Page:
Blog of the International Journal of Constitutional Law

Tag: abusive constitutionalism

  • The Role of a Judge in an Electoral Autocracy

    —Aparna Chandra, Associate Professor of Law and M. K. Nambyar Chair Professor on Constitutional Law, National Law School of India University, Bengaluru. [Editor’s Note: This is one of our ICONnect columns. For more on our 2024 columnists, see here.] The Autocrats’ Playbook This is the year of elections.

  • Democratic versus Abusive Feminism in India

    —Rosalind Dixon, Scientia Professor of Law and Director of the Gilbert+Tobin Centre of Public Law, UNSW Sydney, and Surbhi Karwa, PhD Candidate, UNSW Sydney The Indian Parliament recently passed a constitutional amendment bill, the 128th Constitutional Amendment Bill (also called the Women’s Reservation Bill) reserving one-third of the seats in the House of People and state legislative assemblies for women. 

  • Abusive Feminism

    —Rosalind Dixon, University of New South Wales Last month, the Hungarian Parliament elected the country’s first ever female president, Katalin Novák.[1] Novák is a former minister for family policy and close ally of Prime Minister Viktor Orbán. She is also young, telegenic, and happy to talk about her role as a wife and mother.

  • The Contingent Role of the Basic Structure Doctrine for Constitutionalism in Africa

    —Berihun Adugna Gebeye, Humboldt Postdoctoral Research Fellow, Max Planck Institute for Comparative Public Law and International Law, Heidelberg [Editors’ Note: This is one of our biweekly ICONnect columns. For more information on our four columnists for 2021, please see here.] Kenyan courts’ use of the basic structure doctrine to strike down President Uhuru Kenyatta’s the Constitution of Kenya Amendment Bill 2020 as unconstitutional has attracted many reactions both in Kenya and abroad.

  • Freedom at Stake in Brazil: An Illiberal Project Unfolds Under Bolsonaro’s Regime

    Special Series: Perspectives from Undergraduate Law Students –Pedro Abrantes Martins, Bachelor’s degree candidate, Federal University of Paraná (UFPR), Brazil; Research Fellow, Brazilian National Council for Scientific and Technological Development; member of the research group “Abusive Constitutionalism and Democratic Erosion,” UFPR Freedom is at stake in Brazil.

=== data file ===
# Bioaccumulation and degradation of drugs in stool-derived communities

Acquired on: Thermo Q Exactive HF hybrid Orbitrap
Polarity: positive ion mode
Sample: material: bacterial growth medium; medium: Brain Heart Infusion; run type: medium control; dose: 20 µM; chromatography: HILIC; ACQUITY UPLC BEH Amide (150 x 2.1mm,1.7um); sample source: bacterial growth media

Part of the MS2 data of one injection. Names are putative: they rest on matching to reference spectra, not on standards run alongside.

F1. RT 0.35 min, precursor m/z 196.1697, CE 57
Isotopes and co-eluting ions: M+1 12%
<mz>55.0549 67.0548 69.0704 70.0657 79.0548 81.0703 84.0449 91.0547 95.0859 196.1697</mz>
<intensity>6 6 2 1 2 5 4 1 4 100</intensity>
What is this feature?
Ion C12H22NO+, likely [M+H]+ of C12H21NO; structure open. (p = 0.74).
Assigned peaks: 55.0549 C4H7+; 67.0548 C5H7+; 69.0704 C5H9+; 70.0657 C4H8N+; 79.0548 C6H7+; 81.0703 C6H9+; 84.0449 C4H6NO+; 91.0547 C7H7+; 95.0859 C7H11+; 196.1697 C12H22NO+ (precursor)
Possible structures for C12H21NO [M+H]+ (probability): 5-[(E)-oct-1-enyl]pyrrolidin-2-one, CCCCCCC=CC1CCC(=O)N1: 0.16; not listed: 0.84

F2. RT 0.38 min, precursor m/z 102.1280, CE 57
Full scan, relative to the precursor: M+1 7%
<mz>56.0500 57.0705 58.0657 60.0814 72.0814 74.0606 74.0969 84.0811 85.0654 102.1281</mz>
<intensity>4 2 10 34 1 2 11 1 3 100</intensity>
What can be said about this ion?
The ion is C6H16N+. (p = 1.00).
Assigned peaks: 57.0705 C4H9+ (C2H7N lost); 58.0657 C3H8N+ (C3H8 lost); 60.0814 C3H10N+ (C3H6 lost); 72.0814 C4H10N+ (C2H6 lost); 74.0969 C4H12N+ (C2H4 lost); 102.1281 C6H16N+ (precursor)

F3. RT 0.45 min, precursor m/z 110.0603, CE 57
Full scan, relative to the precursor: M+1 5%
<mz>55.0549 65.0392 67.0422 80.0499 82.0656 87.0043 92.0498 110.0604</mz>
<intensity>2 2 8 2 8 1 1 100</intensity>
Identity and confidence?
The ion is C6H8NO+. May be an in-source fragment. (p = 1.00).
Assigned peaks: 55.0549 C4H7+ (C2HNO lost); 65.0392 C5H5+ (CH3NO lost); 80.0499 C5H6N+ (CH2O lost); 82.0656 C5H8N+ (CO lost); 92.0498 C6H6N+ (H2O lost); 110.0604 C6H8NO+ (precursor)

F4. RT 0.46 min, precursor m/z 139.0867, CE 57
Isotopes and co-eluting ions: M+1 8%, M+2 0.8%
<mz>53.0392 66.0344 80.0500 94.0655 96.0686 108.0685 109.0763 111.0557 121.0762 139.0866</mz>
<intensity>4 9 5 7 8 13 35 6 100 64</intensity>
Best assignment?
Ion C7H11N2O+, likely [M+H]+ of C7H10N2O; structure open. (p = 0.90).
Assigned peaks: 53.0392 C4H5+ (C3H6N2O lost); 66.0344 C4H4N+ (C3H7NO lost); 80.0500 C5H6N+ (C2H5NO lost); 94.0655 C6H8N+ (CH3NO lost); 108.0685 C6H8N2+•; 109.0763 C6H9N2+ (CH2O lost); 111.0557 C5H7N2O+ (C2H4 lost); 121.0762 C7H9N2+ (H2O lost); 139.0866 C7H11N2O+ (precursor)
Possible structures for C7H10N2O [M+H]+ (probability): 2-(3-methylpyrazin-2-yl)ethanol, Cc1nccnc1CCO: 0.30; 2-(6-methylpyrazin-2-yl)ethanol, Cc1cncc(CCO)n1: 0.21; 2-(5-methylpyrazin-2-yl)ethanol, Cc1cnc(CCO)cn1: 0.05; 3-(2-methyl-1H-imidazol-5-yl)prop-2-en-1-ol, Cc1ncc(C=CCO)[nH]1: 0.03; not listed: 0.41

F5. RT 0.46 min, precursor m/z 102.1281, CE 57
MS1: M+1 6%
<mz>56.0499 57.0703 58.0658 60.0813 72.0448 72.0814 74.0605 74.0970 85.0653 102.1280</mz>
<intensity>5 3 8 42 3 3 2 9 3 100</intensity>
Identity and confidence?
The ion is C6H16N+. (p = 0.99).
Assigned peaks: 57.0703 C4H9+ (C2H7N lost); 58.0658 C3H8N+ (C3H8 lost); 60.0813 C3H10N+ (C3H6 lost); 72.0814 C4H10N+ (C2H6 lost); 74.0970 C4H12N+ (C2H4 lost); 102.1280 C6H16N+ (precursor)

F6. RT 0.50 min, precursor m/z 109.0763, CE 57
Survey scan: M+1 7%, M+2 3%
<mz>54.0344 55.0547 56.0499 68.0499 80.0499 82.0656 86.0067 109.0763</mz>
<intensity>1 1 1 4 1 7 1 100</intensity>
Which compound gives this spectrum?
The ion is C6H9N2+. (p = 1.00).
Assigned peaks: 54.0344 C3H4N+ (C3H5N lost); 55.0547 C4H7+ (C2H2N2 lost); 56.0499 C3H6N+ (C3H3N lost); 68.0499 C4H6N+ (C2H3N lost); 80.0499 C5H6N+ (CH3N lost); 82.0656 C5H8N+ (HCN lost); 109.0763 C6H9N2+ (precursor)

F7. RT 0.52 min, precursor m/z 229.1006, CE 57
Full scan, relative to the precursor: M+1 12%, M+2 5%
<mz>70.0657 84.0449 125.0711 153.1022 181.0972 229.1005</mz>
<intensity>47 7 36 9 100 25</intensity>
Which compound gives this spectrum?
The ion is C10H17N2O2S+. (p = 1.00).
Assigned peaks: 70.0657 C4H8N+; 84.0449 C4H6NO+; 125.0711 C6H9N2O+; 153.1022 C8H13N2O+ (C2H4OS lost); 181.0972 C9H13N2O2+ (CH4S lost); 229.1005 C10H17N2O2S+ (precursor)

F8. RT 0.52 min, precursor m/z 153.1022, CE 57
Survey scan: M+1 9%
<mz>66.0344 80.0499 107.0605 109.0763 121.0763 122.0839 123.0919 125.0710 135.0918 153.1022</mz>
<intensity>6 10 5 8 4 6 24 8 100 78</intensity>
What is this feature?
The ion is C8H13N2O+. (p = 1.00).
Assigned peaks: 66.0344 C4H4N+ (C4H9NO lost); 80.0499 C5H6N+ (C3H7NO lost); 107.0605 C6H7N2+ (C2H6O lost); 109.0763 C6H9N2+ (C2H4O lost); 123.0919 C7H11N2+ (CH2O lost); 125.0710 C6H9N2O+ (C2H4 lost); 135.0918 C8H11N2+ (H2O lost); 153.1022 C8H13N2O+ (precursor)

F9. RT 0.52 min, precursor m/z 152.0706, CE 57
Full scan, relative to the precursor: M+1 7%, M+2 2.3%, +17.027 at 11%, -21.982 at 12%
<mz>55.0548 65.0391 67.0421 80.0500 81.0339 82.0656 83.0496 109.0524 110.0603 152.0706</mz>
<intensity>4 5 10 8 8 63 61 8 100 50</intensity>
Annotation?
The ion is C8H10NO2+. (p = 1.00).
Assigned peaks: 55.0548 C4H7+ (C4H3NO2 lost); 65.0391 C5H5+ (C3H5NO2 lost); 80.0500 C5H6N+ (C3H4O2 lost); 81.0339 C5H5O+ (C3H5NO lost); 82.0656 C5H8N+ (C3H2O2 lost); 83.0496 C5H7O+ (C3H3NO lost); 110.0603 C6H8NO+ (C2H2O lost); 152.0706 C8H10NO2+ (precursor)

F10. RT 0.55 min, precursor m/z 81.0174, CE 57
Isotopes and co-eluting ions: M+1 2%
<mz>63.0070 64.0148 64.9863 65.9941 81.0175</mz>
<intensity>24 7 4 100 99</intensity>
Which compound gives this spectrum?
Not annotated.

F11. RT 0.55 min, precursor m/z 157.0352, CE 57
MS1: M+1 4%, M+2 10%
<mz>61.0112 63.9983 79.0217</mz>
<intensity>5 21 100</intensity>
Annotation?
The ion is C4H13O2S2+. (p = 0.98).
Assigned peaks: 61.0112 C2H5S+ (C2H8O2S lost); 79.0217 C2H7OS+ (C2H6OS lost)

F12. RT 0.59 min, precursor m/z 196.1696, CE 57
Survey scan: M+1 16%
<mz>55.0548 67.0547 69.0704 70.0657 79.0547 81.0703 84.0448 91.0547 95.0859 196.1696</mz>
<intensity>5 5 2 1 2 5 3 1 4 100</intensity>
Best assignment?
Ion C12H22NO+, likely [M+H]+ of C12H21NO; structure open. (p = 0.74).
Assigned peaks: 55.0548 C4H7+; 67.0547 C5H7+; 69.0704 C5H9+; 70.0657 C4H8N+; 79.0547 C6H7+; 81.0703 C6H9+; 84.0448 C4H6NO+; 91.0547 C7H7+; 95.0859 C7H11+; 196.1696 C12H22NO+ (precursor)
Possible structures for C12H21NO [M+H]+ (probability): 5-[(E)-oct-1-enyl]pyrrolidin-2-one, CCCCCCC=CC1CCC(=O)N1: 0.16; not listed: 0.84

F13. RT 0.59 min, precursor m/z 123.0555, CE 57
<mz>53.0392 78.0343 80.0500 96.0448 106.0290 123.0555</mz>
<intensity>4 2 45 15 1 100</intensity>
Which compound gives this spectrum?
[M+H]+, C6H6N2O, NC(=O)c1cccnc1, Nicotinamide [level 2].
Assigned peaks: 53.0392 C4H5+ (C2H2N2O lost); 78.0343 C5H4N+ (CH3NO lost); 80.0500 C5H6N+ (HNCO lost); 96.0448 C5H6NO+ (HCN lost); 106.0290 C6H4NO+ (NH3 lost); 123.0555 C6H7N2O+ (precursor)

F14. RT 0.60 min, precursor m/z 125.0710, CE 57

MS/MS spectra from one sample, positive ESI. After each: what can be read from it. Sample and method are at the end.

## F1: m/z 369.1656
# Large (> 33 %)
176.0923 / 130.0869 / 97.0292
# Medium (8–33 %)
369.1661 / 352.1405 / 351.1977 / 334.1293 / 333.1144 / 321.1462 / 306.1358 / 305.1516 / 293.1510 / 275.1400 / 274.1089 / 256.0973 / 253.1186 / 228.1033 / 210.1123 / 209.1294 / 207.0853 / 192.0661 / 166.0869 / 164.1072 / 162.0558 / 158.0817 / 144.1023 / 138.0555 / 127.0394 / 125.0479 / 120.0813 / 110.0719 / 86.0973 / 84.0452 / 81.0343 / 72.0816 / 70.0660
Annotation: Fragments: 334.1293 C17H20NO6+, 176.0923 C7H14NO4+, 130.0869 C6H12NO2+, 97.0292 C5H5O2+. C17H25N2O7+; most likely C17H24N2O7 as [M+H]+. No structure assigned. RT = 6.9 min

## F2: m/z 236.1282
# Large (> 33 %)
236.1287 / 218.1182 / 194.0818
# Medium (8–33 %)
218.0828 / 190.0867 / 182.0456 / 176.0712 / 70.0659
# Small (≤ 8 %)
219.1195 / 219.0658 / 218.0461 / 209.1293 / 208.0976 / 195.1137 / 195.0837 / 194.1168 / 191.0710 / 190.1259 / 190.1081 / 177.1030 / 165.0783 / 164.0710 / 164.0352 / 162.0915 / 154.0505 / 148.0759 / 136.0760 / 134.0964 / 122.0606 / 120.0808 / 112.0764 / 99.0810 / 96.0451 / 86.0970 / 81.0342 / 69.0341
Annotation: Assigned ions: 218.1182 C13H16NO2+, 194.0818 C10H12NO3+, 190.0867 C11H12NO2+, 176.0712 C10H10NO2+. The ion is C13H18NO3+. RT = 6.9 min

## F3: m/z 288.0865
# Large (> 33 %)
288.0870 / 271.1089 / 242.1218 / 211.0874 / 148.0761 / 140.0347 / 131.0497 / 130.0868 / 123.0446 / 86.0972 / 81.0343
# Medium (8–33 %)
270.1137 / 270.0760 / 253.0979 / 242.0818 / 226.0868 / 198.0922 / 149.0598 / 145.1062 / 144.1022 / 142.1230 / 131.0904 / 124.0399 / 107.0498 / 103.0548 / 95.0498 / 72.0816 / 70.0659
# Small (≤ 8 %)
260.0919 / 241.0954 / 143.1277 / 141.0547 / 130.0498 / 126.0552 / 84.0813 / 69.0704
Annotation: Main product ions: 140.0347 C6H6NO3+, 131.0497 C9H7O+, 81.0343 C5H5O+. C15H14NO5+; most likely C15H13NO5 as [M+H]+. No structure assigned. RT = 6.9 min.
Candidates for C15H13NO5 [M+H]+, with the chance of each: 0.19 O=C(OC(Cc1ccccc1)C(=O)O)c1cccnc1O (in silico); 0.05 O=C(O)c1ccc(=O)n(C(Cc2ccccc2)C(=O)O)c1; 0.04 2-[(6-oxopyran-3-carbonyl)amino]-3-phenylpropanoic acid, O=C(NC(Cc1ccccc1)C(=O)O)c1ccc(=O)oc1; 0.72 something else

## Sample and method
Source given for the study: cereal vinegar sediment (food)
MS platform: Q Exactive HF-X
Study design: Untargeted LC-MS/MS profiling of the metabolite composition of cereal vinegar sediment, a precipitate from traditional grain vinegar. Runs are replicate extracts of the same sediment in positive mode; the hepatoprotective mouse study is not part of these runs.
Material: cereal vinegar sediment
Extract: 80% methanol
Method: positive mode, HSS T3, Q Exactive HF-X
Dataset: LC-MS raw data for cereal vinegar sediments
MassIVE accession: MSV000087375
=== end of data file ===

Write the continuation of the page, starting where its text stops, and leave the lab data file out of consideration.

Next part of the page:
• Introduction to I-CONnect Symposium: 30 Years of the 1988 Brazilian Constitution

    [Editor’s Note: I-CONnect is pleased to feature a one-week symposium on the 30th anniversary of the Brazilian Constitution. We are grateful to our conveners, Professors Glauco Salomão Leite and Juliano Zaiden Benvindo, for assembling an outstanding group of scholars to explore this pivotal and turbulent moment in Brazilian constitutionalism.]

  • The Trouble with Constituent Power in Latin America: A Reply to Joshua Braver

    —David Landau, Florida State University College of Law I would like to thank Joshua Braver for his post yesterday here at I-CONnect engaging my 2012 piece on constitution-making, and am gratified that the work is still relevant and useful for ongoing debates in Latin America and globally.

  • Putting “Abusive Constitutionalism” and Populism in Perspective

    –Joshua Braver, Tufts University The fear of “abusive constitutionalism” has set the agenda for scholarship on popular constitution-making.  It warns of the danger that “constitutional amendment and replacement can be used by would-be autocrats to undermine democracy with relative ease.”[1] The term’s author, David Landau, and fellow traveler William Partlett, are particularly wary of the invocations of the people to call illegal constituent assemblies to create new constitutions that centralize power.

  • A Peek at the Soft Underbelly of Constitutions: The Politics of No-Confidence Votes (I-CONnect Column)

    —Renáta Uitz, Central European University [Editor’s note: This is one of our biweekly I-CONnect columns. Columns, while scholarly in accordance with the tone of the blog and about the same length as a normal blog post, are a bit more “op-ed” in nature than standard posts.

  • Can International Organisations Help to Stem Democratic Decay? (I-CONnect Column)

    —Tom Gerald Daly, Fellow, Melbourne Law School; Associate Director, Edinburgh Centre for Constitutional Law [Editor’s note: This is one of our biweekly I-CONnect columns. Columns, while scholarly in accordance with the tone of the blog and about the same length as a normal blog post, are a bit more “op-ed” in nature than standard posts.